If Your Child Is Sick
True or False? Childhood sickness is a normal part of growing up.
If you said True, you’ve probably realized that a certain amount of illness is to be expected and is not necessarily a cause for alarm. Catching colds and other minor illnesses, in fact, are a part of growing up that will help your child’s immune system become stronger and stronger as time goes on.
If you have a child younger than two, you may feel worried that he or she is constantly sick—but it’s completely normal for children of this age to have as many as 10 illnesses of one type or another every year. After 24 months, the frequency of minor illnesses will probably taper off until your child starts school, flare up again, and then finally settle down to only a few times a year.
When To See the Doctor
Even though it’s perfectly normal to get sick, a cold can be extremely uncomfortable and distressing for little ones, especially babies, and may require a pediatrician’s attention. You will also want to schedule an appointment to see the doctor if your older child or teenager has a sickness that seems to be more than a slight cold, to rule out the possibility of more serious illness.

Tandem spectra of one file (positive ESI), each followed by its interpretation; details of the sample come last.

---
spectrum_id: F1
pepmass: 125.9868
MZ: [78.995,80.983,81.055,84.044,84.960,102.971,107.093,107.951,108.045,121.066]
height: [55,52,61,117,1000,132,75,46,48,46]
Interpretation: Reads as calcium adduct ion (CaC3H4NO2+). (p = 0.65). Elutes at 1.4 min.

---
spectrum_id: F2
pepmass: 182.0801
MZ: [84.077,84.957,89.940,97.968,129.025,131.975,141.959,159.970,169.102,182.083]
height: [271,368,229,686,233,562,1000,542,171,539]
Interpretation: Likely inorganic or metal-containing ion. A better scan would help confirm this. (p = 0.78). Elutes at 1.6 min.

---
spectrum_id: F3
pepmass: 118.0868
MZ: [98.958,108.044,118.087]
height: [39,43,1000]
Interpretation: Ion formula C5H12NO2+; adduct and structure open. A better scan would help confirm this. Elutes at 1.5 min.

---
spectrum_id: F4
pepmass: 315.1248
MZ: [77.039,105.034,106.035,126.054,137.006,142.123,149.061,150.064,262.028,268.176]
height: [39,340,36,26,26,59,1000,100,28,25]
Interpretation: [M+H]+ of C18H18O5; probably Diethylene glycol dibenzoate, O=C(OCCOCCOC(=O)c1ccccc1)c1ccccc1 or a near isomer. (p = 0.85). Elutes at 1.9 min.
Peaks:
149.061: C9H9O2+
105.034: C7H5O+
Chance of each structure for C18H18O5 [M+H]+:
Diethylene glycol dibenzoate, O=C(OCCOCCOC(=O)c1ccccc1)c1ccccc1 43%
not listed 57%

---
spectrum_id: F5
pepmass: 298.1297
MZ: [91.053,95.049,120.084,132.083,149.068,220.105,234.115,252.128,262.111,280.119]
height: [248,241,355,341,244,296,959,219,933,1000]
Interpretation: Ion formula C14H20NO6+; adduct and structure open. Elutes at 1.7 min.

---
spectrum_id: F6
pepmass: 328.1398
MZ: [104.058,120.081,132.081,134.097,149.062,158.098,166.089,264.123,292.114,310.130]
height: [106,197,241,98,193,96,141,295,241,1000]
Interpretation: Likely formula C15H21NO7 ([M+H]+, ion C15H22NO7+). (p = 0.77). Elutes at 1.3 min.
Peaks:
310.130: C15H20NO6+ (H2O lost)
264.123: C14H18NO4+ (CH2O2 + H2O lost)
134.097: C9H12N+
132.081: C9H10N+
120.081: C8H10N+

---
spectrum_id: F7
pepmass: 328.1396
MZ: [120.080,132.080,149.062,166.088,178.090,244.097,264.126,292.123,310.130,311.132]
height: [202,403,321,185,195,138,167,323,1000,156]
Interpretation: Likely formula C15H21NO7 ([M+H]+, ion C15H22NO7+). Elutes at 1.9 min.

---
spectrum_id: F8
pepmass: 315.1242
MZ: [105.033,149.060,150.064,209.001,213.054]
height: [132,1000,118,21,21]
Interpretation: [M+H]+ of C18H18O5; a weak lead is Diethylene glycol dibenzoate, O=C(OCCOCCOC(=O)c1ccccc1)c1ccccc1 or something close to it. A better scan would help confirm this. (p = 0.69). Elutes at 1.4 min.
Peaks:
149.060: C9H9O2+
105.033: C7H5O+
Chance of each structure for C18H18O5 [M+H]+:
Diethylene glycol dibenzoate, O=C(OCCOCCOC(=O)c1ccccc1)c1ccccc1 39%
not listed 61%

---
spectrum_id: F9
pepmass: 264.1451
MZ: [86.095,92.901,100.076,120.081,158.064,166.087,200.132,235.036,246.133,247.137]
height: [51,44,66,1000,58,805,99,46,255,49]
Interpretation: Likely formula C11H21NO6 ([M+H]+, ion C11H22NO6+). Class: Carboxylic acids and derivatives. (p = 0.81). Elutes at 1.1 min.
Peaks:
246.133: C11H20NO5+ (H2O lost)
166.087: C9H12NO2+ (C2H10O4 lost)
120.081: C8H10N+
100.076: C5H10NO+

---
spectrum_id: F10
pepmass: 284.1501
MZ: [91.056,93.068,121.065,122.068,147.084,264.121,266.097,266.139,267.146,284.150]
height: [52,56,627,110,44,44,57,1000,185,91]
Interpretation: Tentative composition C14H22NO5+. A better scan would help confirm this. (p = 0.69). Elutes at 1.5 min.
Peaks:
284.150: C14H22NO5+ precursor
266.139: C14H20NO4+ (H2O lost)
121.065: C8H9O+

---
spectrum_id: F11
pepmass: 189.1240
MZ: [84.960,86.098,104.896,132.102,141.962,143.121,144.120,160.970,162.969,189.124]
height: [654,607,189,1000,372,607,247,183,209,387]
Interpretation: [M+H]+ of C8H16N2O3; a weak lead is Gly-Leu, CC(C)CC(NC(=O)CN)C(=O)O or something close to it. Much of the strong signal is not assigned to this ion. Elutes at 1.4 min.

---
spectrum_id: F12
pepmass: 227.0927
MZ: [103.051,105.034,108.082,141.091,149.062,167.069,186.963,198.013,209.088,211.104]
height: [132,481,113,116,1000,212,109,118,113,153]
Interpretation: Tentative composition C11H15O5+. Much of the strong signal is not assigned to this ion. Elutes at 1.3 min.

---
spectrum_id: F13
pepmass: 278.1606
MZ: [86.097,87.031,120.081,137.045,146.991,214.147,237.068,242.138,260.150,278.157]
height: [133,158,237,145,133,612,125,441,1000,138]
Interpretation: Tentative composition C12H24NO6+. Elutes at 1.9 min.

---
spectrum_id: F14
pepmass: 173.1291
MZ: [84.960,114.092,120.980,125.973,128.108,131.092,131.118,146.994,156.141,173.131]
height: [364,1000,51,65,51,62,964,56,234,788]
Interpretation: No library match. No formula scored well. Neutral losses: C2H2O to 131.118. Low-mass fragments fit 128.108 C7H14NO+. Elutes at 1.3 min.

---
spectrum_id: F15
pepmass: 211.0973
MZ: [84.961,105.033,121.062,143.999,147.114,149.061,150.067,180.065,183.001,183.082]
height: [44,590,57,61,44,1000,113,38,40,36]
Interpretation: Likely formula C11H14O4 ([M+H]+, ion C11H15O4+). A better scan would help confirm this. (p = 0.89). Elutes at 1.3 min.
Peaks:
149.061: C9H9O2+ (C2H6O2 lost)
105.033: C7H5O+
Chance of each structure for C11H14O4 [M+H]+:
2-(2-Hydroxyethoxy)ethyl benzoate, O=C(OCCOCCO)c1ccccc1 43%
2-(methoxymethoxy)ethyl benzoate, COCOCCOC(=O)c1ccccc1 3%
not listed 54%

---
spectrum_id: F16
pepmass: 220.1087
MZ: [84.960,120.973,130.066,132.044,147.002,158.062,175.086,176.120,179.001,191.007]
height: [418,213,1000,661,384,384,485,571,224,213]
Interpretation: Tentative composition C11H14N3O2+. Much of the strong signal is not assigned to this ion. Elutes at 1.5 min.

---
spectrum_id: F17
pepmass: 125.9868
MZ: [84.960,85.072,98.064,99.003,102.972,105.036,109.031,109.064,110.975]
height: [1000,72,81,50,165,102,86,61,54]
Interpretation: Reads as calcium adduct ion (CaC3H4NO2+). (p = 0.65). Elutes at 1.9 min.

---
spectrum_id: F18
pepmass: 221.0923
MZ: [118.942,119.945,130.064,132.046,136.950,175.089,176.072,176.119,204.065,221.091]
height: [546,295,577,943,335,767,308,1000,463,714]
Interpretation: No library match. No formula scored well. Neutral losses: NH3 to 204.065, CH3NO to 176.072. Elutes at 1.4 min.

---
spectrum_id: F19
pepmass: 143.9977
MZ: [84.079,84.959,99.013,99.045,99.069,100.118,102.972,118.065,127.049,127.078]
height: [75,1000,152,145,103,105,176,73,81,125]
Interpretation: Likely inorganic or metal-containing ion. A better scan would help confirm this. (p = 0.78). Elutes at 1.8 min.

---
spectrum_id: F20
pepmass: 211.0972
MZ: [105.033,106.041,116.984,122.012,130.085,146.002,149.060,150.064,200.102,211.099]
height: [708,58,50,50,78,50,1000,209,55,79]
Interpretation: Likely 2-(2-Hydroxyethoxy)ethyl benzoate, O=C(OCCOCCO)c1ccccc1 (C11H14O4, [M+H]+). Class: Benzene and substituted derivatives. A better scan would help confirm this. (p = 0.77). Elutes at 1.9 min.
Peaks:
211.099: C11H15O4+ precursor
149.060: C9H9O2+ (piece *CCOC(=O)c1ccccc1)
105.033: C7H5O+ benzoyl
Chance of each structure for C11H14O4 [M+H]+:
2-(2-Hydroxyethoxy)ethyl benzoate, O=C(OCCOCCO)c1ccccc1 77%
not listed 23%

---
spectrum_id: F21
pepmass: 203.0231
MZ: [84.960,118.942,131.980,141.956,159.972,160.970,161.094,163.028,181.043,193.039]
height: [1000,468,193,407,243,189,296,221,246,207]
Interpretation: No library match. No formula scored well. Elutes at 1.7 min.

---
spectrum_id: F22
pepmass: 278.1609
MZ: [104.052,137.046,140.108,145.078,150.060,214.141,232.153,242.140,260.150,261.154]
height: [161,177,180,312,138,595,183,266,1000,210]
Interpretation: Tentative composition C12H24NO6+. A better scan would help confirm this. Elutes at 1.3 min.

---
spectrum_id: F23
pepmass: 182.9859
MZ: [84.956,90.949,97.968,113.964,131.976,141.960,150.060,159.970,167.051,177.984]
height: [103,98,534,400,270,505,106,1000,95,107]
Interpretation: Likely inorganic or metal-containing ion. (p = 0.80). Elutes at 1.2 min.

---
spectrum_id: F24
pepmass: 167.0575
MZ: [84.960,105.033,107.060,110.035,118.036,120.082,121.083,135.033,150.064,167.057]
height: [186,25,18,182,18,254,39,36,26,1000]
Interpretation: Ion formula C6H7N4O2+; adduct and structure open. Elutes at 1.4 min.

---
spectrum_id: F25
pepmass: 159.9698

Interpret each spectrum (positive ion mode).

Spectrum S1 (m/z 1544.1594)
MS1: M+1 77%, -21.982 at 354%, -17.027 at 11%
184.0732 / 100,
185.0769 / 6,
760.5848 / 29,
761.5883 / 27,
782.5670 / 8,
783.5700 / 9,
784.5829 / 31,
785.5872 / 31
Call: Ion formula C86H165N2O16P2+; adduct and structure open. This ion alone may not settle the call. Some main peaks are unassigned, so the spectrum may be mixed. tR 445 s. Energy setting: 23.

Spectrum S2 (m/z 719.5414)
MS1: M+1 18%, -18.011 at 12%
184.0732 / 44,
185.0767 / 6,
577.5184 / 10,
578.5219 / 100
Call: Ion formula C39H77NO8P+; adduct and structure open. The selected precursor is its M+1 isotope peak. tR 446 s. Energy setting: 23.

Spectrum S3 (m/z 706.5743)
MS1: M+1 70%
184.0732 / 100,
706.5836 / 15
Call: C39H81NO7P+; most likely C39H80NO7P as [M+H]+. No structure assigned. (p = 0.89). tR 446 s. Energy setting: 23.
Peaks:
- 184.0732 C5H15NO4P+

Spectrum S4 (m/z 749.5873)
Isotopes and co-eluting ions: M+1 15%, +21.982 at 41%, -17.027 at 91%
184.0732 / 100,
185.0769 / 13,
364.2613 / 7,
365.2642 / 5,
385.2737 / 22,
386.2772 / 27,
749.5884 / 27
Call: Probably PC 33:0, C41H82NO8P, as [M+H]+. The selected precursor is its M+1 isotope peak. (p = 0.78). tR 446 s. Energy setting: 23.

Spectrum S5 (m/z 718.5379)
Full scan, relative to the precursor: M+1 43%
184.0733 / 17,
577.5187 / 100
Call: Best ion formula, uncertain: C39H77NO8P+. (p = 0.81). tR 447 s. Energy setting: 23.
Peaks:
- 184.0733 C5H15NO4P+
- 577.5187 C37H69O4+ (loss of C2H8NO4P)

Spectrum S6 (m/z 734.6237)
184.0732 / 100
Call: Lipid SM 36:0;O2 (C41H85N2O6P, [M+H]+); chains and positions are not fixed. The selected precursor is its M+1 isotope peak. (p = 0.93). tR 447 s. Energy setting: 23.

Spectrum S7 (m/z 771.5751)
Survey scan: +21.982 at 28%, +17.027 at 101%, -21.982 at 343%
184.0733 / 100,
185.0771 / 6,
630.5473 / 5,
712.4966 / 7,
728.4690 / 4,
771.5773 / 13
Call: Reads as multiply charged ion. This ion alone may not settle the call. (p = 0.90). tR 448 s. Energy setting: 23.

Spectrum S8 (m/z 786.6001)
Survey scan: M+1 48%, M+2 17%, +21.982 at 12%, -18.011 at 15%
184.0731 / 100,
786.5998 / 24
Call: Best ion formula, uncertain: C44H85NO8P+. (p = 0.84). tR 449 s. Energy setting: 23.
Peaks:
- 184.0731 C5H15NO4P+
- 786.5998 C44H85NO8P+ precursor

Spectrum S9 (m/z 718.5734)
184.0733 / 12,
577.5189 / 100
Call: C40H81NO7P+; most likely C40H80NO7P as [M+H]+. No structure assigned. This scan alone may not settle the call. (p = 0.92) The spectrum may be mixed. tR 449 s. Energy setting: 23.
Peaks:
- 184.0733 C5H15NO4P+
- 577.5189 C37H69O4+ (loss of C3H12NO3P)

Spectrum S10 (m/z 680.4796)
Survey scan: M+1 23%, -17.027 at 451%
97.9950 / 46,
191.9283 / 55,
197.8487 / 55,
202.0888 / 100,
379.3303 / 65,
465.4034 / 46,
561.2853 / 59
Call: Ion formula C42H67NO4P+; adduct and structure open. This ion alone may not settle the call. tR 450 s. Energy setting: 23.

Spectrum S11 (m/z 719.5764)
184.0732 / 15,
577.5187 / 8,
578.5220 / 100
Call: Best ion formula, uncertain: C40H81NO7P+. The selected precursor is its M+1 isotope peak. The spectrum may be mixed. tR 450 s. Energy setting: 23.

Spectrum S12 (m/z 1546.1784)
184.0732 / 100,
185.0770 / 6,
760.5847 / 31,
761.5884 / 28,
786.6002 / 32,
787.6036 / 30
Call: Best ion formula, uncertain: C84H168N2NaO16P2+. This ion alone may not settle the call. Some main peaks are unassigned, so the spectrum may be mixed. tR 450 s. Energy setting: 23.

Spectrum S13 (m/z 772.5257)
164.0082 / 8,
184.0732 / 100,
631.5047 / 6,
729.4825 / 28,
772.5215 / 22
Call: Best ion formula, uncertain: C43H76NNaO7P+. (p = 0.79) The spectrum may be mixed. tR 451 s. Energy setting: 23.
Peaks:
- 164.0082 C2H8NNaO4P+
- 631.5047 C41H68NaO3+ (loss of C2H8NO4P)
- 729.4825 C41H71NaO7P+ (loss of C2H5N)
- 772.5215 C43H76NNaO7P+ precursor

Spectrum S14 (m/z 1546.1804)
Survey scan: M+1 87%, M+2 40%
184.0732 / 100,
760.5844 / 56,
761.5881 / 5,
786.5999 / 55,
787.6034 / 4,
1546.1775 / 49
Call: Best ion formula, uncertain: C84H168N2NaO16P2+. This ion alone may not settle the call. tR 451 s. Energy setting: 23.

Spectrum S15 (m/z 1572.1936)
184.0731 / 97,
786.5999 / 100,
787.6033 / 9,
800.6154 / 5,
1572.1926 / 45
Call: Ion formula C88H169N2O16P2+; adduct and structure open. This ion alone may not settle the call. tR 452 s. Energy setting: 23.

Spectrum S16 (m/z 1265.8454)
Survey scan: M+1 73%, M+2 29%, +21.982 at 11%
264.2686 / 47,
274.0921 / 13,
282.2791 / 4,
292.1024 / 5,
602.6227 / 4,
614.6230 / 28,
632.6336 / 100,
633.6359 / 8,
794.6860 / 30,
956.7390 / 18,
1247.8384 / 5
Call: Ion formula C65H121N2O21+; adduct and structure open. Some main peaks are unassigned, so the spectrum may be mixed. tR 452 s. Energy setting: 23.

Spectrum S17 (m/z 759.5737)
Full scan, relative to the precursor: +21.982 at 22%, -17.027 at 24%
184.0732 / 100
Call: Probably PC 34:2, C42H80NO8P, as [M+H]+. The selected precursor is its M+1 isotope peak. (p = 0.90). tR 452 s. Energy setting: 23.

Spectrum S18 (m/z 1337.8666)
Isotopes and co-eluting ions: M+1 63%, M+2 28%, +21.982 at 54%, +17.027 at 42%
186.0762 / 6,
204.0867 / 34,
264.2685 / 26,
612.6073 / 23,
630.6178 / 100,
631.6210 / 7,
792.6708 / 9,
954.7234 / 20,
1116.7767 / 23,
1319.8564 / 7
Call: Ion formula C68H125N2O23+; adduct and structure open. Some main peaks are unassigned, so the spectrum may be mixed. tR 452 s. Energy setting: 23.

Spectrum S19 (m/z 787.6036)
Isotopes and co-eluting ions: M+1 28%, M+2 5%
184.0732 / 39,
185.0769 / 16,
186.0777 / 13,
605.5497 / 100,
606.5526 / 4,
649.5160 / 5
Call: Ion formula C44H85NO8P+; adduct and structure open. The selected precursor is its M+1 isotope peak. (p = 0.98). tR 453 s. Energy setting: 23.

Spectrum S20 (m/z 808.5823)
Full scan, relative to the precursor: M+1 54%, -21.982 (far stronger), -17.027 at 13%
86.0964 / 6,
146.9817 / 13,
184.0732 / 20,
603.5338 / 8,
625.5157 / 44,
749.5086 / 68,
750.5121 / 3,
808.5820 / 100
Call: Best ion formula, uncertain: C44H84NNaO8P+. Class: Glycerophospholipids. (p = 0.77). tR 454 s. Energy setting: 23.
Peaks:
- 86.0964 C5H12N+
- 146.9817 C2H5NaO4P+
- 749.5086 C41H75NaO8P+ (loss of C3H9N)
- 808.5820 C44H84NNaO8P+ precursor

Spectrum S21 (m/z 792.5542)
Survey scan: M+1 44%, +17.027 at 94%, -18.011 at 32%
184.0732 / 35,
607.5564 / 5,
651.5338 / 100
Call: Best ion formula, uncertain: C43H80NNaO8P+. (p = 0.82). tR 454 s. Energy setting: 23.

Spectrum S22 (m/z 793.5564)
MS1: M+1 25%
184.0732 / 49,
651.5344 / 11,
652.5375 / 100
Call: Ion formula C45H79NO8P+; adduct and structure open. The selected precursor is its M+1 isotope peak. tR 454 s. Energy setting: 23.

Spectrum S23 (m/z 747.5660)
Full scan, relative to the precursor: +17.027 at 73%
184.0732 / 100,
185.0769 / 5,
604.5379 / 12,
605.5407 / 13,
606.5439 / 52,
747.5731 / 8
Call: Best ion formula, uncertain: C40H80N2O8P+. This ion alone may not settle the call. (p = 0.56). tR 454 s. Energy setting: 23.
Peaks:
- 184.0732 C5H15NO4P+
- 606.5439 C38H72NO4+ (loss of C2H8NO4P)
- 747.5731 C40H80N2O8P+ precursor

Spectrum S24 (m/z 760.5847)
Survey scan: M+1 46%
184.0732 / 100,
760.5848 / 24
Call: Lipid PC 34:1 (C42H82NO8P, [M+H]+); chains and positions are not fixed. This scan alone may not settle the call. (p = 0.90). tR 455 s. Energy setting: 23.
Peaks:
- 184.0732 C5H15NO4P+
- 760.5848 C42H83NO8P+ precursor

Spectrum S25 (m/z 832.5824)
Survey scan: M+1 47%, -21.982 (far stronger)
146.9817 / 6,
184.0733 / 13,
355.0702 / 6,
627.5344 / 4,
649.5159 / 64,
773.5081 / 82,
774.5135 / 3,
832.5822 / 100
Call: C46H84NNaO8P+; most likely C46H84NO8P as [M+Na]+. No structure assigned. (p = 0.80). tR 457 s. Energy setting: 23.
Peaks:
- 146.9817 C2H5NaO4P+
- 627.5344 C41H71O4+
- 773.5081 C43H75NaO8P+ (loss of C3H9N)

Malaria: Stay Alert
Malaria is not an illness that usually affects Nairobi residents. Nevertheless, parents should know the symptoms and be alert to them, especially following travel to malaria-prone warmer areas of the region or to other tropical countries. Your doctor will prescribe appropriate malaria-preventative medications and other measures before you travel. If your child has fever and you suspect malaria (or even if you don’t—a child can have malaria and a cold or flu at the same time), don’t delay booking an appointment for immediate testing.
Additional urgent illnesses and situations do come up from time to time. Please contact Muthaiga Pediatrics IMMEDIATELY if you encounter any of the following:
- Trauma (including burns, cuts, head injuries or heavy bleeding.
- Convulsions (whether with fever or without).
- Difficulty breathing (not simply nasal congestion).
- Child won’t walk or use an arm.
- Sick newborn (rectal temperature higher than 100.4°F or 38°C, under 2 months of age, extreme irritability, poor feeding, extreme sleepiness).
- Severe pain.
- Tender testicle or scrotum.
- Inability to swallow or sudden onset of drooling.
- Injured or stiff neck.
- Dehydration (body fluids low, has not passed urine for 8 or more hours, inside of mouth feels dry).
- Fever higher than 104.5°F or 39°C.
- Any situation in which the child appears very different from his or her normal self.
If you’re not sure whether to come in, during office hours please phone our office and ask to speak with one of our trained nurses for immediate advice. If your child becomes ill after office hours, please phone our doctor on call, who will advise you.